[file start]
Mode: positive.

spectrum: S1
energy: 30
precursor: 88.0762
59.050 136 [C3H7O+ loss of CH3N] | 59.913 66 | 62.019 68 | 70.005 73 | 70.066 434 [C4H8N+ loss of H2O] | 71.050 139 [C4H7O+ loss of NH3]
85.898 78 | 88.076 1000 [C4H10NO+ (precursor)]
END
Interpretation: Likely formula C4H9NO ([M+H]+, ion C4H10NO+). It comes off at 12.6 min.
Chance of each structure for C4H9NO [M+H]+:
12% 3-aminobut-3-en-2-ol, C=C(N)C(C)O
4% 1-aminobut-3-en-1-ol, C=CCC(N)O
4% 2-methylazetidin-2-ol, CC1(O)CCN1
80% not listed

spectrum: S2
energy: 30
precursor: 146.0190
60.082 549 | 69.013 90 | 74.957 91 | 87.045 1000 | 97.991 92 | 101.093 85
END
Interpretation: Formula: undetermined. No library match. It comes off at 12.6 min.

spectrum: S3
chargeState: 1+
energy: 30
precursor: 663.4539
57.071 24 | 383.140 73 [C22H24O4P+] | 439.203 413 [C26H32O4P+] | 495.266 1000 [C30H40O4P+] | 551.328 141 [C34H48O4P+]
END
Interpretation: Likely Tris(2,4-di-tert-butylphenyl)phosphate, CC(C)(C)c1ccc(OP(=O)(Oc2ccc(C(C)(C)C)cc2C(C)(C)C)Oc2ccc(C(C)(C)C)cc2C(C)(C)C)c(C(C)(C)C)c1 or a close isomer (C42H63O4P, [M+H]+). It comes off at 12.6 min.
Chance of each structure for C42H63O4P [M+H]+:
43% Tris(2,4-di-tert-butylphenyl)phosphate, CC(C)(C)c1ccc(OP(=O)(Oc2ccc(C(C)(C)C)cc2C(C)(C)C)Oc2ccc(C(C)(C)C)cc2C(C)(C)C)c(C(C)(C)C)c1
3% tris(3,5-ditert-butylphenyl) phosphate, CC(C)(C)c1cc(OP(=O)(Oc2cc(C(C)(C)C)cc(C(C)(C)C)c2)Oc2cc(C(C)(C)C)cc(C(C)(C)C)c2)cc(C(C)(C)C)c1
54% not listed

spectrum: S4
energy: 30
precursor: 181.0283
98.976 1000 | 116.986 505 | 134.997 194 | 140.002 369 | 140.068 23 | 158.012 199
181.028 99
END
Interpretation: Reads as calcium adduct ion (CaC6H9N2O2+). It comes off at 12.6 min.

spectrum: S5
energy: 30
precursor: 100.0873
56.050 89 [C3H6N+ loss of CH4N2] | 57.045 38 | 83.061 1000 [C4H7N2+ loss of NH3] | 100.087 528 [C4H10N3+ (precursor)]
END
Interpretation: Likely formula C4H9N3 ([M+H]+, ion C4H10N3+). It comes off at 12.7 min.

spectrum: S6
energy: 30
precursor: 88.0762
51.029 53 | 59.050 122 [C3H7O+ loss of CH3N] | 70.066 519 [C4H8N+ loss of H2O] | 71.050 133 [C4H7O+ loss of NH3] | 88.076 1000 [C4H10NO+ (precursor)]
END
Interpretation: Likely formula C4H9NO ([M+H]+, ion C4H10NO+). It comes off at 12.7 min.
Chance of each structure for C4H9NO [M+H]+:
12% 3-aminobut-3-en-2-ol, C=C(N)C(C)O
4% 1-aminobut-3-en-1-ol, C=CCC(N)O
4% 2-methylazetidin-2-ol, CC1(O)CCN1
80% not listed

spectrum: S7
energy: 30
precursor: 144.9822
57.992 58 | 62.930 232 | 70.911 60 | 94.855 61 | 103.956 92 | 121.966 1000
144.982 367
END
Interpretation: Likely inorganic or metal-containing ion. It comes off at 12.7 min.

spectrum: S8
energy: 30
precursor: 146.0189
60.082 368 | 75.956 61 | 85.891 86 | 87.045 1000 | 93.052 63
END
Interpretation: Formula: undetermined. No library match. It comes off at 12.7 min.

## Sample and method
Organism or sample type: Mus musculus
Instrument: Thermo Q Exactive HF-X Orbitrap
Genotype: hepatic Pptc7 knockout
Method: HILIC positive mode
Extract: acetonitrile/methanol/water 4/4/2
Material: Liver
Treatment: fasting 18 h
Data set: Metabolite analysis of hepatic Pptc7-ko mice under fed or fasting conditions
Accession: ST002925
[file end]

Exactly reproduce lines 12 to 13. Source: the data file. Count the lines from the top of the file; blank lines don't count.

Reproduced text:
4% 2-methylazetidin-2-ol, CC1(O)CCN1
80% not listed